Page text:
Day Trips Bishkek

Steep decline inside the Konorchek Canyons.

Trekking Union of Kyrgyzstan

Published: March 11, 2014

When moving to a foreign country, it is always difficult figuring out how to do the things you want to do. It can also be hard to figure out how to get out an meet locals, one of the most valuable experiences you can have on a study abroad experience.

Some things you learn through trial and error. How to get out into the mountains for hiking in winter was certainly not something I wanted to test through trial and error, but I was lucky. Last week, I heard a couple English-speaking students at the London School of Bishkek discussing a hike they went on the previous weekend. I asked them what organization took them outside the city, and that is how I found out about the Trekking Union of Kyrgyzstan.

In 2002, Bishkek hosted the Bishkek Global Mountain Summit as a tribute to the “International Year of the Mountain,” a declaration by the United Nations to celebrate mountain districts around the world. Not just an excuse to ski, world events focused on the dynamic ecosystems of mountains and their general importance to the world as sources of fresh water. In Kyrgyzstan, mountains make up ninety-percent of the landscape. Towards the end of the Summit, the General Secretary of Norway, Kim Traavik, proposed Norwegian support for developing ecotourism. Modeled after the Norwegian concept of small providers of tourist services, the Trekking Union of Kyrgyzstan began hosting small hikes with the familiar, “leave no trace,” motto:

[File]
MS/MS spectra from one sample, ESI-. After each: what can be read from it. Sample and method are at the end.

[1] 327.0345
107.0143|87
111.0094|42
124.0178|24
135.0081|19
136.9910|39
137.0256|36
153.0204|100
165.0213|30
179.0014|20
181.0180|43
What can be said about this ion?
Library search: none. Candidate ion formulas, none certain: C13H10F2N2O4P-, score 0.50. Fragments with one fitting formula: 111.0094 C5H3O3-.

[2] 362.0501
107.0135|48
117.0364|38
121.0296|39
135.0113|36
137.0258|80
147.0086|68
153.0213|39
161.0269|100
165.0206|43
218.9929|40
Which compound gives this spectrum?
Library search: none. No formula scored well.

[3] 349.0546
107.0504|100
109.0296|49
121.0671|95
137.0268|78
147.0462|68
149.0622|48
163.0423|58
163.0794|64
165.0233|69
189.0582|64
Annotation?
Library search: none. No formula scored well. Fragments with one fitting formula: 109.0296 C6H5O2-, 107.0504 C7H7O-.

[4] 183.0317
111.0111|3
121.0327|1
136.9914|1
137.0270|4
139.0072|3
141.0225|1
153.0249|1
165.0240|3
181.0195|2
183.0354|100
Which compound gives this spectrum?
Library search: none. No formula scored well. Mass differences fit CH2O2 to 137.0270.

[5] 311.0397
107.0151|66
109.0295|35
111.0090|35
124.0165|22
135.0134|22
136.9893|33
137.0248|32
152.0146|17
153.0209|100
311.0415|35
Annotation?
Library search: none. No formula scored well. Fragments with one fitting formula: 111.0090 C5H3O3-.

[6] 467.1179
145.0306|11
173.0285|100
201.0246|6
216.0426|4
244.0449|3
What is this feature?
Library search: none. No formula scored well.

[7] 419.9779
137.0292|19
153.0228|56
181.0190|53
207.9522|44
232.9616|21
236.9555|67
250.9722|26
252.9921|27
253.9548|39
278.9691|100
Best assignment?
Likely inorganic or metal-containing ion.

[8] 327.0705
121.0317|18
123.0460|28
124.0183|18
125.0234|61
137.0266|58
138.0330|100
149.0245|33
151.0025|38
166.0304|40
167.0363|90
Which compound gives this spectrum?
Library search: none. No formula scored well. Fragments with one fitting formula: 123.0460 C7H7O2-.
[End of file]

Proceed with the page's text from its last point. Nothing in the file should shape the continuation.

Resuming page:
The author at Konorchek Canyon!
The author at the Konorchek Canyons!

Take only photos, leave only footsteps.

Year-round, the Union guides hikes through the mountains. In winter, they take groups to nearby ski resorts for the day. Weekend ski-trips are also available to Karakol, which is about six hours from Bishkek. In the summer, there are camping, hiking, rafting, and horse-trek opportunities. To find out what trips are available each month, go to their website and click on the calendar link. The website is available in Russian and English. If you decide that you want to go on a hike, you simply have to call the office. Employees speak English and Russian. There is also the possibility of joining the Union as a member.

This involves a number of steps. First, you need to fill out the application form. You can either email the completed application form or you can print out the application form and mail it in or take it in person. You also need a 3×4 cm photograph, which can be done at a number of locations around Bishkek for 80-120 som ($1.50-$3.00). Finding the Union office is a little tricky. They are located at 168 Kiev Street. When you are standing at this location, you see a strip mall of assorted businesses. The Union is located directly behind the flower shop. Walk down to the flower shop and turn left. Immediately turn left again down the alley. You will see the Trekking Union of Kyrgyzstan’s logo on a sign on the left. Though a little intimidating, go ahead and walk inside. The office is filled with maps, trekking books and brochures, and a very friendly staff!